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UKRAINE AND RUSSIA: EXPLAINED

Russia invaded Ukraine on Feb. 24, and the war has not stopped since then. 

YIGIT KACMAZ, TRUMPET NEWS AND CULTURE & DIVERSITY EDITOR

Russia invaded Ukraine on Feb. 24, and the war has not stopped since then. 

According to the New York Times, national intelligence agencies estimate that at least 7,000 Russian troops were killed while 1,300 Ukrainians have died according to Ukrainian President Volodymyr Zelensky. 

To explain the conflict to Wartburg audience, Endowed Chair in German history Dr. Daniel Walther and Professor of English Dr. Joyce Boss hosted a forum on March 17th in the Buckmaster classroom. Around 15 students and faculty attended the event. Walther explained the reason behind Russia’s invasion as loss of status after the World War II. 

“[Vladimir Putin] relies on victories of the Russian military to support his position.” Walther said. “He believed that Russia was a great power, and it deserved to be a great power once again.”  

NATO (North Atlantic Treaty Organization) as a Threat 

Tonia Alderbashi, a third-year computer science major, is one of the three international students from Russia. Alderbashi is a United World College Red Cross Nordic graduate in Norway, studying at Wartburg on Shelby Davis scholarship.   

 There are two major reasons behind Russian President Putin’s invasion of Ukraine: the fear of NATO and to protect the Russian citizens in Luhansk and Donetsk region of Ukraine.  

“Russia does not want NATO to be near,” Alderbashi said. “Russians are scared that if Ukraine becomes a part of NATO, then NATO will put nuclear weapons at the borders of Russia.”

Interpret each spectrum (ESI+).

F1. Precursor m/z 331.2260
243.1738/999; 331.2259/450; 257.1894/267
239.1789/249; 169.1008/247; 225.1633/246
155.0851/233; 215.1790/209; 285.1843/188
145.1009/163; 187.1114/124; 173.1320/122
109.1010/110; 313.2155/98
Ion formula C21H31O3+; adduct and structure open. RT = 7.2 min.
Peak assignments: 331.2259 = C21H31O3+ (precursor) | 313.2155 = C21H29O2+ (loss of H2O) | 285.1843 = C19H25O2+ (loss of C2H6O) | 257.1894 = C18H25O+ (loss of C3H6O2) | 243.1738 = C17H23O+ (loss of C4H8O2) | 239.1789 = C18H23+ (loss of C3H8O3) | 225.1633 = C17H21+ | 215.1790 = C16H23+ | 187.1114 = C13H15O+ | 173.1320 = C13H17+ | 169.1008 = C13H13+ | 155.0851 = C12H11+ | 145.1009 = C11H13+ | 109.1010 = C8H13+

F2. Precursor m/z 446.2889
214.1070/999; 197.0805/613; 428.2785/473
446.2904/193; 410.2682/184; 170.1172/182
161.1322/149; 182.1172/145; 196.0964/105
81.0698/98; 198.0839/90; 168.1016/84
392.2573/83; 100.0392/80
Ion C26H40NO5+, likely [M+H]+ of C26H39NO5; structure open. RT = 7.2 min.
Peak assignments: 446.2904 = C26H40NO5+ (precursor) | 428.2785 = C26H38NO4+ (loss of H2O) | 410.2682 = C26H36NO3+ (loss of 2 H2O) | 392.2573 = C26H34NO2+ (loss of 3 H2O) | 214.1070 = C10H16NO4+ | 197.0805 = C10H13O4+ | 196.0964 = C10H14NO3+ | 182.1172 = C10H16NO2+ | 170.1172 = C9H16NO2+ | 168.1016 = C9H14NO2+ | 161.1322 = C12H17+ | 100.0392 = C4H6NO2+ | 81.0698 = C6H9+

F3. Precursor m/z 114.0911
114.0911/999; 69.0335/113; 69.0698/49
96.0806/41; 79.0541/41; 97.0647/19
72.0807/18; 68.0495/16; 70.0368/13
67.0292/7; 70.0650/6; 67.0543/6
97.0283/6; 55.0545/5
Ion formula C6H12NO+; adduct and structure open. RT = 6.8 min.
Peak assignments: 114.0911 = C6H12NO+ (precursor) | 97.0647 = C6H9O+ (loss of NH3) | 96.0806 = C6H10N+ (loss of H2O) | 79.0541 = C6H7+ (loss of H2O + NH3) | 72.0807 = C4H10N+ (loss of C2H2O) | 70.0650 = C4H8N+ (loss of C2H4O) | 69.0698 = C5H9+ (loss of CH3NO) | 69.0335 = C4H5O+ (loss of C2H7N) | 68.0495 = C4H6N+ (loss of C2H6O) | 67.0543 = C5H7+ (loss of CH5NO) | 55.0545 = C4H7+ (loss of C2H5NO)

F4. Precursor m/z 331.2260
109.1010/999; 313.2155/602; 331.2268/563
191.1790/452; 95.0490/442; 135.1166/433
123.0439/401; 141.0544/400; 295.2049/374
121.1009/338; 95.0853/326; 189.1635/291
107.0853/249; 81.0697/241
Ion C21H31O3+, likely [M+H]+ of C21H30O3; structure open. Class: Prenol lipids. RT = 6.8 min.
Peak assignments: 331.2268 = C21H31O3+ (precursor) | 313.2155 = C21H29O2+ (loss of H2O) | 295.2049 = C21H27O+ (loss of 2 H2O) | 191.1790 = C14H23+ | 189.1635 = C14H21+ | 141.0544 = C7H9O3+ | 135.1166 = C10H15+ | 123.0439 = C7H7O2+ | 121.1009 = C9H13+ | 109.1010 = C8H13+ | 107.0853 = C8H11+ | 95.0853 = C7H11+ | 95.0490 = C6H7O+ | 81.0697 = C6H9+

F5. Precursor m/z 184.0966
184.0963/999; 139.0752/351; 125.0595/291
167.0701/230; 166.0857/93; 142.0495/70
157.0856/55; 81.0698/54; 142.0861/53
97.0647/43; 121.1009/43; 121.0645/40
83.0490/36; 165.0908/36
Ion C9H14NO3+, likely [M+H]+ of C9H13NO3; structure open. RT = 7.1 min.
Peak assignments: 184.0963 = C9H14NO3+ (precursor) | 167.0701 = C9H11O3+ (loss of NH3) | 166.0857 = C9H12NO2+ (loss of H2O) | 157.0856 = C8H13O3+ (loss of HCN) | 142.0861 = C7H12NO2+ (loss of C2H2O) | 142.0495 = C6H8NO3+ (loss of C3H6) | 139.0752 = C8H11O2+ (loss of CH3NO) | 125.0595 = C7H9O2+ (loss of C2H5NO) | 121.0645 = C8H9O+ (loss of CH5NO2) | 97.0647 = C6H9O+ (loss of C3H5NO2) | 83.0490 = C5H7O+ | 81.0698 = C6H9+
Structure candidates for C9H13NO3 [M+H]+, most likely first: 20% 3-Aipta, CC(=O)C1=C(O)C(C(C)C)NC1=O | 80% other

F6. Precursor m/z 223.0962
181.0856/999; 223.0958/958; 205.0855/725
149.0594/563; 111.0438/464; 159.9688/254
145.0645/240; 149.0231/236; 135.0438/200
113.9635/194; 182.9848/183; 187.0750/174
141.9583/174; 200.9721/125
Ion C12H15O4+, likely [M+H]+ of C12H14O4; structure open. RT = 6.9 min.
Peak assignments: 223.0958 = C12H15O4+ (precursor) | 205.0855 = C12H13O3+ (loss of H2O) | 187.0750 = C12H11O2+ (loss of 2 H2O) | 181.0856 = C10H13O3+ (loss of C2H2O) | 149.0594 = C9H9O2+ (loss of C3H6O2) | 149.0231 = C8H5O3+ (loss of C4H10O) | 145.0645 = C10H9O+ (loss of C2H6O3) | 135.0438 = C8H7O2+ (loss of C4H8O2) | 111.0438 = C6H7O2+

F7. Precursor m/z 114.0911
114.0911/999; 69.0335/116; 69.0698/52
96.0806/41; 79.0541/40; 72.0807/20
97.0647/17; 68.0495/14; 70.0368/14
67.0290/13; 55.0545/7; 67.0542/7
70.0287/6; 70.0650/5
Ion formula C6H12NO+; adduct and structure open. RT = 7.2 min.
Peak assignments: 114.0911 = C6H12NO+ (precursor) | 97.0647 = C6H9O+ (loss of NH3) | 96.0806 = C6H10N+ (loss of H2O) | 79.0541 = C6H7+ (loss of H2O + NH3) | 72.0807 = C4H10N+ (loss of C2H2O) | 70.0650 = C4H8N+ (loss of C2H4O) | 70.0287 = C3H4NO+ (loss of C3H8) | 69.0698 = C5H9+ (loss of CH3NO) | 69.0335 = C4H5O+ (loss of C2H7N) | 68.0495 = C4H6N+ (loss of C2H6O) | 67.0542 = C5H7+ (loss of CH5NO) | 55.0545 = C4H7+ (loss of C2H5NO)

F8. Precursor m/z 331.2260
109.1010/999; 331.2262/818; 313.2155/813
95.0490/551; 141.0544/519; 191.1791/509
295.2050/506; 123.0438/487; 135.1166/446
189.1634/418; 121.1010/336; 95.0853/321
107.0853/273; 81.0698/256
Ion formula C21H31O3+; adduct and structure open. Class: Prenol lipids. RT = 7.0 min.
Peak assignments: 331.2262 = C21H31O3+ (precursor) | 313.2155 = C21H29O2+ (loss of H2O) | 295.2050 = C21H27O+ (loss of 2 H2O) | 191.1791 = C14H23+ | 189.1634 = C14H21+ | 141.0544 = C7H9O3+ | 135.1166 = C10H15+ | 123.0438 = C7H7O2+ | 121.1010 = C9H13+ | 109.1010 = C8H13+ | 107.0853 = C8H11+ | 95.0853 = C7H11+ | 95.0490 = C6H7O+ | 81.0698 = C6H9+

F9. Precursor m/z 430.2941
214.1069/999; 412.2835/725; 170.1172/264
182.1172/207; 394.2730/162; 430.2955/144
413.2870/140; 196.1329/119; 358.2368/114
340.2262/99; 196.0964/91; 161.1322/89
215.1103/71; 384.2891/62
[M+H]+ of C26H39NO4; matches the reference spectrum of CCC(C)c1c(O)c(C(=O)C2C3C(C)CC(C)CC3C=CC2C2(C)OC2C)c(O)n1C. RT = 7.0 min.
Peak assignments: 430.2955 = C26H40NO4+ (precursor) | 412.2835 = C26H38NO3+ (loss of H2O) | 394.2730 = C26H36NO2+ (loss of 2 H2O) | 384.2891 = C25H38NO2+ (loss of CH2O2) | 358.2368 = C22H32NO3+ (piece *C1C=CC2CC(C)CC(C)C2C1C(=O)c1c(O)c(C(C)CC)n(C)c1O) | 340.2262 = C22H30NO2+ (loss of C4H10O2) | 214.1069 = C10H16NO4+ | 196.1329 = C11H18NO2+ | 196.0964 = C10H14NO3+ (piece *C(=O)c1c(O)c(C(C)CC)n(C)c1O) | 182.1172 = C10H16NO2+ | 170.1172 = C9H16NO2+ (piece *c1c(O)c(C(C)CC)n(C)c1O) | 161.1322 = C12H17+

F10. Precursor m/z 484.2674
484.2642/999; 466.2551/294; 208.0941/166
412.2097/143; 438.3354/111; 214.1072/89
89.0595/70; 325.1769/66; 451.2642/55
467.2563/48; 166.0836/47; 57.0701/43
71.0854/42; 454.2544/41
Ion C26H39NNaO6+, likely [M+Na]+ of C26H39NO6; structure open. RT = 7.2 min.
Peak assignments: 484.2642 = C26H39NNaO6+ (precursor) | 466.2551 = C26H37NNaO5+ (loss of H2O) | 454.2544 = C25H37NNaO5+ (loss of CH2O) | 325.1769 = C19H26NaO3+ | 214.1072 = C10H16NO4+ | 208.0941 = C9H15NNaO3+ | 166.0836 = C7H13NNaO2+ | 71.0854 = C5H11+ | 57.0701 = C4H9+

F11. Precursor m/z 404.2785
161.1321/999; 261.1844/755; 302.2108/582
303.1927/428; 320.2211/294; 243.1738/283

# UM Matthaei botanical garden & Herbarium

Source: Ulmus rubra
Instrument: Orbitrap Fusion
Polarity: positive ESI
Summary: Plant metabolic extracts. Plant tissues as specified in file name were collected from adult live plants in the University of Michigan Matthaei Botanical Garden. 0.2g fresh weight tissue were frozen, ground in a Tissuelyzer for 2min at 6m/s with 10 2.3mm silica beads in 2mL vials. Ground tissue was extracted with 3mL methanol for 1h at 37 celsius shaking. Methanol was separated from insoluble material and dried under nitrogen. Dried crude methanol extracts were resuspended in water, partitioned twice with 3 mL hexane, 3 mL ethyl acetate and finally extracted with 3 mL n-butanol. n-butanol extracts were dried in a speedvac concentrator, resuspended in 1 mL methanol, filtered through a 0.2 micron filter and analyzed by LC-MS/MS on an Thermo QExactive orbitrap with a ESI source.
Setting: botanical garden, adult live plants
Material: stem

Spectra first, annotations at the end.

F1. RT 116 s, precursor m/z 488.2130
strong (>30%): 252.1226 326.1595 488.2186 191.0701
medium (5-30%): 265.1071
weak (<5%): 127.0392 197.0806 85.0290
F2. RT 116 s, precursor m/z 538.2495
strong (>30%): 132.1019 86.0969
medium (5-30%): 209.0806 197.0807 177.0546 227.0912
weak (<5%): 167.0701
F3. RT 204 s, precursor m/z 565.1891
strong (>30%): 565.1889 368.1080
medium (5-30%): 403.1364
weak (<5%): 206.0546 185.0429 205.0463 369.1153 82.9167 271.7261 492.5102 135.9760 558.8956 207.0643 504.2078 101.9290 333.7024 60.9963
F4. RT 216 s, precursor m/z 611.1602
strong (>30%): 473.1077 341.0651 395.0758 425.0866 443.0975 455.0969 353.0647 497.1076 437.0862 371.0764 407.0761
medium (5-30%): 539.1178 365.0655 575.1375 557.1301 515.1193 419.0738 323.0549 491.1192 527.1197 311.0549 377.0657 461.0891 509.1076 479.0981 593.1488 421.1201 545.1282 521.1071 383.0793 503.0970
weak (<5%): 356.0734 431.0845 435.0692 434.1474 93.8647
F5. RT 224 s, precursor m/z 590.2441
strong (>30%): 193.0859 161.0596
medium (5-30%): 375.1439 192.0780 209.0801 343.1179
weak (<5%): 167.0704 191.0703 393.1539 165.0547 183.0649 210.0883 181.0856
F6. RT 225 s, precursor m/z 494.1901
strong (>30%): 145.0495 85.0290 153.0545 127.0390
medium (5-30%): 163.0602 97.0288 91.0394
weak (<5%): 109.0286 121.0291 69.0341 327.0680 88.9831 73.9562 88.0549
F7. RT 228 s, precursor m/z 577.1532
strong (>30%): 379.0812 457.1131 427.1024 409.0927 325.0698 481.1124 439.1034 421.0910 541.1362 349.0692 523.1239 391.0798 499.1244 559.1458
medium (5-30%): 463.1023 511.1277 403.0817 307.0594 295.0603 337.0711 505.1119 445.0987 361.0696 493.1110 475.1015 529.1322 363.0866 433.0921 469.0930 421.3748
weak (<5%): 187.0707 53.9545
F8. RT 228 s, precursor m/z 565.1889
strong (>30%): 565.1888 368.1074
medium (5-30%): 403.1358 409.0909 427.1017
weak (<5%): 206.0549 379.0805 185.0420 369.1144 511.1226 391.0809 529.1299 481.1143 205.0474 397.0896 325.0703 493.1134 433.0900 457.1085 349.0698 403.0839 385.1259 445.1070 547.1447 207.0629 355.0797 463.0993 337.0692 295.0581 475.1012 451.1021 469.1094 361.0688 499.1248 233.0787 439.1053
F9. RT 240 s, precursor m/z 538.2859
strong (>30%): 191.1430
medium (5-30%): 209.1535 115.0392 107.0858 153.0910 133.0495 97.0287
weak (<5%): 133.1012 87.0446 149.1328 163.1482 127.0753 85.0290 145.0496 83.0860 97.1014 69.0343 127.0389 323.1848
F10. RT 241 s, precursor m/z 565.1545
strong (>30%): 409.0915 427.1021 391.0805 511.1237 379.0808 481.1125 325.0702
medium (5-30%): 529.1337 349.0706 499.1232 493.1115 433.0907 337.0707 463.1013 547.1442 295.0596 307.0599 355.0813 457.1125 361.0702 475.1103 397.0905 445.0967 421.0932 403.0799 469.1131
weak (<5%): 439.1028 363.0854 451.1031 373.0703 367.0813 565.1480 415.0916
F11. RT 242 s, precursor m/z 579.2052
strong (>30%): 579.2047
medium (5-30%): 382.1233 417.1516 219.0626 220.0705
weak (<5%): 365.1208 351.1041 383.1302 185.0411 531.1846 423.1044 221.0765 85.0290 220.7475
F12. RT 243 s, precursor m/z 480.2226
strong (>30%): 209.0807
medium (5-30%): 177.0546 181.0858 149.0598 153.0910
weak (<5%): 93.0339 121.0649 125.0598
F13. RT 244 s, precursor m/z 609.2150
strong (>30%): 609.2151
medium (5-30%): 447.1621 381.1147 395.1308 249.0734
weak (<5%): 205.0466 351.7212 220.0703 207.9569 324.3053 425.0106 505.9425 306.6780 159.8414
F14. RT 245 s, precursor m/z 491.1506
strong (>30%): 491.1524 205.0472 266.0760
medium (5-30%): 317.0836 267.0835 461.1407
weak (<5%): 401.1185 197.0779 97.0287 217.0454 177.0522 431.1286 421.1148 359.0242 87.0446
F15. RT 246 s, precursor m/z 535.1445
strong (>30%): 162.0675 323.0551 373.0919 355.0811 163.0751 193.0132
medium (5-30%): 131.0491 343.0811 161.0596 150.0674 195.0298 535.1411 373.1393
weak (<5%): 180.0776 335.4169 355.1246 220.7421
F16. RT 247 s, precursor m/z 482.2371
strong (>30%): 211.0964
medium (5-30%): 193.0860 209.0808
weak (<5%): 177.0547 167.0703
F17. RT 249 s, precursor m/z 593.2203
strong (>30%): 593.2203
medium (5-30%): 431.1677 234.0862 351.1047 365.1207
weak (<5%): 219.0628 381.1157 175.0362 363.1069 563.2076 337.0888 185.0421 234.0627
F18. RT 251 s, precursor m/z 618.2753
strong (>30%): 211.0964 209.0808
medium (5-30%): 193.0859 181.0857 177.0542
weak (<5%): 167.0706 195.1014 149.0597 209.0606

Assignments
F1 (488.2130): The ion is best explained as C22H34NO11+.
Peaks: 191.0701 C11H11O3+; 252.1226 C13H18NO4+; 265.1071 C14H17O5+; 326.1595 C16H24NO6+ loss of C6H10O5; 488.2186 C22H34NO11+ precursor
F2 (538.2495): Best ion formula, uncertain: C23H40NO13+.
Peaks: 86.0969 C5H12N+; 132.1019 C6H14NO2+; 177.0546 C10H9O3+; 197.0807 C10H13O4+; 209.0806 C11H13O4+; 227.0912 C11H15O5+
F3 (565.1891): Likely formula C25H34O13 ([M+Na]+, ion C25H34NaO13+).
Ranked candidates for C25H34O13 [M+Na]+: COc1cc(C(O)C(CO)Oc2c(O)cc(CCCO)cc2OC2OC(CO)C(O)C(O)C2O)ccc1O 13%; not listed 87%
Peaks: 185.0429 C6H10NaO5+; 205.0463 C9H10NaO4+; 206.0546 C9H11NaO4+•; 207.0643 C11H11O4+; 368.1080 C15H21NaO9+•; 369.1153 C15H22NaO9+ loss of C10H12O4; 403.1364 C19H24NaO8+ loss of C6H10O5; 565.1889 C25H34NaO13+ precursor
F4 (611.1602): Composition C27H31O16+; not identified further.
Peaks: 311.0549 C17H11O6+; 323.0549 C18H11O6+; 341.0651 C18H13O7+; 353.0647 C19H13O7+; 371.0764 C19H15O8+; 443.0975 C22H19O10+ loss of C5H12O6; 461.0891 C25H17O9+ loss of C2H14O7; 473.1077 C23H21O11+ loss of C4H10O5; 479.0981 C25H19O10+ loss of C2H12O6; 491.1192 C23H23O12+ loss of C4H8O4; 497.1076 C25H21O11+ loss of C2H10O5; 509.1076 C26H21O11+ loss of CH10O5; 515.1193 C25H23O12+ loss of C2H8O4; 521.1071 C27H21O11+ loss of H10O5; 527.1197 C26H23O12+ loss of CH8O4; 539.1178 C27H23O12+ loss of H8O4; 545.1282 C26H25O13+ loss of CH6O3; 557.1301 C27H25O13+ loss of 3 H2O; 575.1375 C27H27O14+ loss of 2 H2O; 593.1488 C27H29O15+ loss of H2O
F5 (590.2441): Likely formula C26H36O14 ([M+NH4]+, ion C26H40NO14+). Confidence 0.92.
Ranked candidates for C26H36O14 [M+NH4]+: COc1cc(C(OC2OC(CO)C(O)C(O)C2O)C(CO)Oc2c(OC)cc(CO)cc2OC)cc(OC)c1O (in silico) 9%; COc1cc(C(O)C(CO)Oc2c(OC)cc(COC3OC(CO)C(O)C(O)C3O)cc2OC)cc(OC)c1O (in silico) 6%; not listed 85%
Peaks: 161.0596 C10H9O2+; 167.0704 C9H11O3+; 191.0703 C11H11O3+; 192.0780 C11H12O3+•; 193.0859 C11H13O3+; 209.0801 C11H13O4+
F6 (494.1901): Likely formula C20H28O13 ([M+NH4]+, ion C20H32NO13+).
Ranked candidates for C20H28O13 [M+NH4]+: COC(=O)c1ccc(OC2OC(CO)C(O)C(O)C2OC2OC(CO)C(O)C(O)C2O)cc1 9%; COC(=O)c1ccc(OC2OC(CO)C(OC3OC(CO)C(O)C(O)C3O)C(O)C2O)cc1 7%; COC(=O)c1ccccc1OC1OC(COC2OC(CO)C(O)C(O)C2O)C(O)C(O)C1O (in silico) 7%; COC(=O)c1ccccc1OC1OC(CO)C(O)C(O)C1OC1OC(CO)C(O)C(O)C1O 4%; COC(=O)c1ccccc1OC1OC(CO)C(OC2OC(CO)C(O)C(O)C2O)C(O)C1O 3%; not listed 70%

NATO stands for the North Atlantic Treaty Organization, created in 1949. It has 30 member countries. One of its missions is collective defense, according to its website, meaning if one member is attacked then other members will respond together. 

NATO does not pose a threat to Russia, the organization says. The organization’s aim is to protect the members of the union against an outside threat. It is a defensive organization for the Euro-Atlantic area. 

Ukraine is not a member of NATO but has expressed an interest in joining. Some of the countries that share their borders are also NATO members. 

Luhansk and Donetsk People’s Republic 

The other reason behind the invasion of Ukraine Putin presented to the public is defending the people’s rights in Luhansk and Donetsk People’s Republics. 

Luhansk and Donetsk People’s Republics are two autonomous statelets in the Donbas region of eastern Ukraine that have claimed autonomy since 2014. The republics have higher populations and influence of Russians than in the rest of Ukraine.  

“We already had Russian nationalism asserting itself in Luhansk and Donetsk,” Walther said. “There is a really strong Russian presence there. There has been some fighting and Russia has been supporting them.”  

“About 12,000 Russians died in Donbas over eight years, which is also bad, but it also does not justify the Russian invasion, because even more Russians are going to die during the invasion,” Alderbashi said. “The reasoning that Putin or Russians put forward is logically coherent, but it is not necessary at all.” 

Eight years ago, Russia invaded and annexed Crimea, which was part of Ukraine. 

Protesters in Russia 

Not all Russians are in support of Putin’s ideas and actions, but the public protesters in Russia face detainment. According to Reuters, more than 4,300 Russian citizens were detained during anti-war protests in the first week of invasion.  

“People who are against the Russian invasion of Ukraine are called the same term that Russians during the World War II that were on the side of the Nazis were called, which is the ‘enemy of the nation,’” Alderbashi said.  

According to The New York Times, Zelensky came in terms with Russia on ending the process of joining the NATO. However, Putin is not willing to negotiate his demands on the Donbas region and the war seems to continue for a while.  

“I don’t think it will stop until either Russia or the U.S. falls and stops being a world power, otherwise they will keep trying to assert dominance,” Alderbashi said.  

For more information on the situation contact Walther at daniel.walther@wartburg.edu.  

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